School Over the Radio
Children who are in refugee camps and conflict areas often have no opportunity for education. But for some there is a unique chance for school over the radio! “Tens of thousands of children across the Lake Chad region are instead tuning into lessons broadcast over the radio, the United Nations children’s agency (UNICEF) said.”
UNICEF is working with local leaders to share radios and gather the children who take part in school over the radio. Kieran Guilbert who wrote the article says more than 200,000 young people are participating. Although the program is in Cameroon and Niger, there are probably children from Nigeria who are in the camps and able to take part.
The program is designed not only for literacy and numeracy but to help the children stay safe. School over the radio broadcasts are in French and local languages. The Nigerian children may not know French but would know the local tongues.
Thomson Reuters Foundation asks to be credited. They are “the charitable arm of Thomson Reuters, that covers humanitarian news, women’s rights, trafficking, property rights, climate change and resilience.”
Thank you, Thomson Reuters.
Is There a Downside of Aid?
Maiduguri in the far northeastern corner of Nigeria has been in the news. For most of the past decade it was known as the headquarters of Boko Haram. Now most of the Boko Haram fighters have been driven out.
The market is active again. But the appearance of prosperity is deceptive, the author of an article in ArabNews says.
The city was for centuries the hub of trade between the Sahel to the north and the rest of West and Central Africa to the south and southwest. Today the population has doubled with people from surrounding areas seeking safety. Many of these people are hoping to go back to their farms nearby. They usually do not have money to spend in the market.
The article says, “According to the UN, nearly 2 million people in the northeast region are currently suffering from severe acute malnutrition and 5.5 million are in need of food aid.” Since mid-2016 when, “The international community belatedly realized the scale of the humanitarian crisis in northeast Nigeria,” food distribution is one of the major economic activities.
“Huge gleaming white 4×4 vehicles belonging to aid agencies ply the roads,” the writer says.
A few people have prospered. Hotels have raised their prices and are fully booked.
“ ‘I can tell you we make money,’ laughed Ali Garba Bashehu, the head of Dolphin, one of the few estate agents in Maiduguri. Property owners, who fled Maiduguri in their droves, thinking the city would fall to the insurgents, sold their houses for next to nothing. The same properties are now rented out for a fortune.”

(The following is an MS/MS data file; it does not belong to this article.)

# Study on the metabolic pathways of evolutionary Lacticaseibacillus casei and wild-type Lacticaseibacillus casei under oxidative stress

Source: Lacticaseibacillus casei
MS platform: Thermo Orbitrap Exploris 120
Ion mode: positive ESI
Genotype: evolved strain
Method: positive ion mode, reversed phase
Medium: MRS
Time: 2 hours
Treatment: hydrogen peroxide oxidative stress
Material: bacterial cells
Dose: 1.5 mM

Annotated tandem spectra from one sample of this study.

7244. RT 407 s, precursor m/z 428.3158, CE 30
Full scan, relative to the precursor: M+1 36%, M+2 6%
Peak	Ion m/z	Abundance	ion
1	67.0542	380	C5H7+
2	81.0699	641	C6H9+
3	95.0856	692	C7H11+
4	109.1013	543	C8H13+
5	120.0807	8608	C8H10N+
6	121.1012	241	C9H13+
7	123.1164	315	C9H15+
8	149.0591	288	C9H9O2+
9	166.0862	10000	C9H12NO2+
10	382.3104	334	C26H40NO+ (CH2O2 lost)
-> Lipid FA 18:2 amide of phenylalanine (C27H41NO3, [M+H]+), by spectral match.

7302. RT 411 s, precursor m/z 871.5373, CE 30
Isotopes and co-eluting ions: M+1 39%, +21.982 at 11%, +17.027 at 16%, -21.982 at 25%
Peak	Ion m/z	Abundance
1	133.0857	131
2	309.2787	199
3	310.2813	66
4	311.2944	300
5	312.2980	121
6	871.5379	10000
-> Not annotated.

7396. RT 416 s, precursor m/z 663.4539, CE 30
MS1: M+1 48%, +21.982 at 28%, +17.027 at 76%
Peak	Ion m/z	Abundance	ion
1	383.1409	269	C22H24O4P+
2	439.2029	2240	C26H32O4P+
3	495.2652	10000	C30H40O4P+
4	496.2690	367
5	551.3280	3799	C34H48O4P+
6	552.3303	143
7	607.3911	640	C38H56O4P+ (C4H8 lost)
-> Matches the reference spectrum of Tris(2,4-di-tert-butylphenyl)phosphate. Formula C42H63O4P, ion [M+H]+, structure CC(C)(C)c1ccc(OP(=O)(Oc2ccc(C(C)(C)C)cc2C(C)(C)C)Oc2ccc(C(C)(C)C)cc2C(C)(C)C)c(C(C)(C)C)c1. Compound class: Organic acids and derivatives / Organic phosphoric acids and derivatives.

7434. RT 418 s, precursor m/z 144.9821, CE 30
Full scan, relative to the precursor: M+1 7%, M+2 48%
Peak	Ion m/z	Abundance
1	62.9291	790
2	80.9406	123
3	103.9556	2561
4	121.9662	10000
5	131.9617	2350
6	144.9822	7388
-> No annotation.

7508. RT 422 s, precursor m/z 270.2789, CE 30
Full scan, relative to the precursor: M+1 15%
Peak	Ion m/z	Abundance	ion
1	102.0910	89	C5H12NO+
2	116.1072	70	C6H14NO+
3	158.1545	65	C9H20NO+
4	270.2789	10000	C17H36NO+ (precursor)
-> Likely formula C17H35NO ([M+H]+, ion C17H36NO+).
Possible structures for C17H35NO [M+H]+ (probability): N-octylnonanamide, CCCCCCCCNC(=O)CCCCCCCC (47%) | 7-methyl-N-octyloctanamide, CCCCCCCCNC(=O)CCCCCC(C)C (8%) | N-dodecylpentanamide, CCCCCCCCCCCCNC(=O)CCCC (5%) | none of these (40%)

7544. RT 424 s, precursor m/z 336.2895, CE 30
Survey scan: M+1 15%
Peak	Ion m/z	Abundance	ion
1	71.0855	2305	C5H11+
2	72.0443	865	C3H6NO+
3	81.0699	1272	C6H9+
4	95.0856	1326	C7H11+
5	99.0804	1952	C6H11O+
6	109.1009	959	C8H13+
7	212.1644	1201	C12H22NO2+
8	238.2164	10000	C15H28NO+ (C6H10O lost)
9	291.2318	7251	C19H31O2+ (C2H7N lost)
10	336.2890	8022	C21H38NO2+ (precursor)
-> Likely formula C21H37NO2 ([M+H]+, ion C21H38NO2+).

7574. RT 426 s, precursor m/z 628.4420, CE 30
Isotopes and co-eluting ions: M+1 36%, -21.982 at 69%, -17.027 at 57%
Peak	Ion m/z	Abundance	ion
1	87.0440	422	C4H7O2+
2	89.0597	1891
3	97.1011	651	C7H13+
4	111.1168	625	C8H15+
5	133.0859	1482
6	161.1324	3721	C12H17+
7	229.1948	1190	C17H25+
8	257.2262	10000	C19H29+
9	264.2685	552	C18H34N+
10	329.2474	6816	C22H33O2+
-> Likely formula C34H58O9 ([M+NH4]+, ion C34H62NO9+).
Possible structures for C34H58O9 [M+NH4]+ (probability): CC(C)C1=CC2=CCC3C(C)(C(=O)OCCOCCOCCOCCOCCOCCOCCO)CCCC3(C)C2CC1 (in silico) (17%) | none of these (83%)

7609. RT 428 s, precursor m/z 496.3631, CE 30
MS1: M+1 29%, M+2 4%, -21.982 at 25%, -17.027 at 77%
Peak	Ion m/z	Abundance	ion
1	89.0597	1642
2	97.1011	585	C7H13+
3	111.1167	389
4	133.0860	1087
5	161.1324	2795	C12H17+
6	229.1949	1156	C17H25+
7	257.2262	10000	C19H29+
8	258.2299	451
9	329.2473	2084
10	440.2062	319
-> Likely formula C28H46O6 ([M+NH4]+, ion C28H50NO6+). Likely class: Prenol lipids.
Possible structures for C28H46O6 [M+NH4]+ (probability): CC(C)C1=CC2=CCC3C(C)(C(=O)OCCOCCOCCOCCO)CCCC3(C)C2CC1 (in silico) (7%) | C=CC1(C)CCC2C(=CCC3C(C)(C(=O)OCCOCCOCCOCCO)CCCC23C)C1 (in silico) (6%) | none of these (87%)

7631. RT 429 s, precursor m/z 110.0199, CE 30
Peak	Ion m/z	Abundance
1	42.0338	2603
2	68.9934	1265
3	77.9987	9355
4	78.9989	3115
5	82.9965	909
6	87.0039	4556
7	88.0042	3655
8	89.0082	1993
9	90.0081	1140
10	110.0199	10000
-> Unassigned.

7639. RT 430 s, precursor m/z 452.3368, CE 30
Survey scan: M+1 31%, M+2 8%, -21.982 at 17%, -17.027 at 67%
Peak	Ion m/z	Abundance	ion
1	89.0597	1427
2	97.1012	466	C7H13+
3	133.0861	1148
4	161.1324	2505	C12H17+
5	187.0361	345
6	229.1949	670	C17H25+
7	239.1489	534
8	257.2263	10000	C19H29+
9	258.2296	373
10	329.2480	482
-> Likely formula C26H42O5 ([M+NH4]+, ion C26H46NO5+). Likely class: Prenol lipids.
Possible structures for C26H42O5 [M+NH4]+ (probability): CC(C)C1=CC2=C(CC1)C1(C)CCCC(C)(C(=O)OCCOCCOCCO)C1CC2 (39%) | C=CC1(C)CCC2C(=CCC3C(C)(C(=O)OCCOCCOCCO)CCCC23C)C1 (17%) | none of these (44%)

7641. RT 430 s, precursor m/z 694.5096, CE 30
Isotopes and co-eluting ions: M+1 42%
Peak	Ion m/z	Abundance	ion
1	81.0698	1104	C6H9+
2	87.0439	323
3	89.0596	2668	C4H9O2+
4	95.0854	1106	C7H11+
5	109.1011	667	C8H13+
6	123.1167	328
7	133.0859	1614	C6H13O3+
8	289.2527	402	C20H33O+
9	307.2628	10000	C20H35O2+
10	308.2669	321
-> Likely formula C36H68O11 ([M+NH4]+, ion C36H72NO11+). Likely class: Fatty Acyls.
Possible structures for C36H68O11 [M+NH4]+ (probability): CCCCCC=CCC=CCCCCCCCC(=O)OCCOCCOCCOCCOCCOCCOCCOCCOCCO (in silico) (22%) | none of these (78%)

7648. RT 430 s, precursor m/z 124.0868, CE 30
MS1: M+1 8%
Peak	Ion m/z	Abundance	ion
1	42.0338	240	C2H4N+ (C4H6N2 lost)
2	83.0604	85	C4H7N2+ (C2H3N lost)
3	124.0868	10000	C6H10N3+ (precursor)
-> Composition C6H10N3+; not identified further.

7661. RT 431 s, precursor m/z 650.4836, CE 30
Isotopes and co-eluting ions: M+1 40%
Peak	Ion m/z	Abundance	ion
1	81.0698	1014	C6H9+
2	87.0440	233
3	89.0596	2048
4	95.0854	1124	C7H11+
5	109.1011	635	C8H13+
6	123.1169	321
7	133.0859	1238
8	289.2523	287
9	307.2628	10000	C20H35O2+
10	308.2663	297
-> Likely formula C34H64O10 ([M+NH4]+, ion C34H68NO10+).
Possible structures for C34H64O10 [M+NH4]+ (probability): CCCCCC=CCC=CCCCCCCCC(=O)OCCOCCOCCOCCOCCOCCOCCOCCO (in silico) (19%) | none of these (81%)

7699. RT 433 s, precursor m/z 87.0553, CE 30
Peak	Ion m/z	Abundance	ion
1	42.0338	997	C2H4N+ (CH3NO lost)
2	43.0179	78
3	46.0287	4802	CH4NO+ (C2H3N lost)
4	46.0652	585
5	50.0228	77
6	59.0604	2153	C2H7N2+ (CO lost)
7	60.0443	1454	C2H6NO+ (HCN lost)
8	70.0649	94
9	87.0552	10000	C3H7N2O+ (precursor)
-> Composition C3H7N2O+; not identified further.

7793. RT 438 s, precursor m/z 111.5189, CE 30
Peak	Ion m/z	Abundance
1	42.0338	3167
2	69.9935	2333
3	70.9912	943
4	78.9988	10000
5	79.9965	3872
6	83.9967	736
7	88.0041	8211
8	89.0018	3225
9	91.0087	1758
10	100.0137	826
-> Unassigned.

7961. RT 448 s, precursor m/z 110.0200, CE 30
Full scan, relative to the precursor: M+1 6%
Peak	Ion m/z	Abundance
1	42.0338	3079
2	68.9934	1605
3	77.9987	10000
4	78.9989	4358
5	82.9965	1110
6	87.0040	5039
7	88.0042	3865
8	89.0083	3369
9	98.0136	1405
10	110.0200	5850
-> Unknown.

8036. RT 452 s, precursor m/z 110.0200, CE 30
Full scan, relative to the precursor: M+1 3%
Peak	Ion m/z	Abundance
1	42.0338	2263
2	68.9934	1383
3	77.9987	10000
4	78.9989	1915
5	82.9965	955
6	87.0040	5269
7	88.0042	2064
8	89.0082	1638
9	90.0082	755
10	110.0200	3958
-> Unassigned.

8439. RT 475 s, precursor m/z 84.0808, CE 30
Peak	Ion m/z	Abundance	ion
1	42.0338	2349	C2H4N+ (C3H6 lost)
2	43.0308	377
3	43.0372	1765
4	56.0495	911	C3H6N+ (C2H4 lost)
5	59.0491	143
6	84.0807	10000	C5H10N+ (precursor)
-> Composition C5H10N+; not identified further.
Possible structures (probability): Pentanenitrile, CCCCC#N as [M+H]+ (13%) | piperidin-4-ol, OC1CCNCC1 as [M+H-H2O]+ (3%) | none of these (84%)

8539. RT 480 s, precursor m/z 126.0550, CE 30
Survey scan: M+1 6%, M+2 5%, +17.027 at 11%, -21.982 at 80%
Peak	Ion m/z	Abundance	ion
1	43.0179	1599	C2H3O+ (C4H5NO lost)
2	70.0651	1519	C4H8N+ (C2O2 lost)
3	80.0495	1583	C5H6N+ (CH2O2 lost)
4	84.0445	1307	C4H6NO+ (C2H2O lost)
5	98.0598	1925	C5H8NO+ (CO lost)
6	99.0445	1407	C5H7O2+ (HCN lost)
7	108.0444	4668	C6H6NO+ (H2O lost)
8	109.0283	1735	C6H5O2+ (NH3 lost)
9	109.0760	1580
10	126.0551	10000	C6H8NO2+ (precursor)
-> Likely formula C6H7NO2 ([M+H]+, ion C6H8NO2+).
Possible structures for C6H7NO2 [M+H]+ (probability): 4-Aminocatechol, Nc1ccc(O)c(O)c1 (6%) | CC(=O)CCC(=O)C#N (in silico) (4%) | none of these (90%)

My “Duh” Moment
I clearly remember the first time I heard the expression “Duh!” It was several years ago, from our dear granddaughter Nkiru who turns 18 tomorrow!
This morning I was glancing at my phone when I saw a quick headline from The Economist saying, “A study suggests that black Americans are unfairly fined by police.”
I was surprised and “duh” just slipped out! I thought by now most people who would read The Economist would already know this. After all, one can find this out just by asking most any person of color.
Still, a study is good. It can provide the basis for legal challenges at some point.
I’ll give you the link, but you probably can’t read the article unless you’re a subscriber. So here’s part of what it said.
After a white policeman shot and killed an unarmed Black teen in Ferguson, there was outrage. But the policeman was not convicted of a crime.
The article says, “better-disguised forms of inequality soon came to light as well. In March 2015 the [Department of Justice] published a report on law enforcement in the city, which found that Ferguson’s criminal-justice system seemed to focus more on generating income for the government than on ensuring public safety. . . Moreover, black residents paid a far greater portion of these expenses than either their share of the population or their share of total crimes committed in Ferguson would indicate. The investigators concluded that the police had displayed ‘unlawful bias’ against blacks.
“Reseachers began to look at other cities and found similar results.
“A new paper by Michael Sances of the University of Memphis and Hye Young You of Vanderbilt University published this month in the Journal of Politics found that Ferguson was indeed more of a rule than an exception. After examining data on 9,000 American cities, they found that those with more black residents consistently collected unusually high amounts of fines and fees—even after controlling for differences in income, education and crime levels.”
I headed right over to the TEAM Westport blog and posted a brief note about the article. You can also find other articles posted by TEAM Westport members and friends at the link.
This was for me a real “Duh” moment. What do you think?
Is Westport Too White?
Our town of Westport is predominately white.
Now there are even white deer. “An albino deer and two offspring were spotted Thursday near Westport’s Old Hill Farms Road,” WestportNow said.
The photo is from Anna Diorio for WestportNow.com.
And the article I found on the Maritime Aquarium website about humpbacks even has today’s sighting.
Someone is on the job!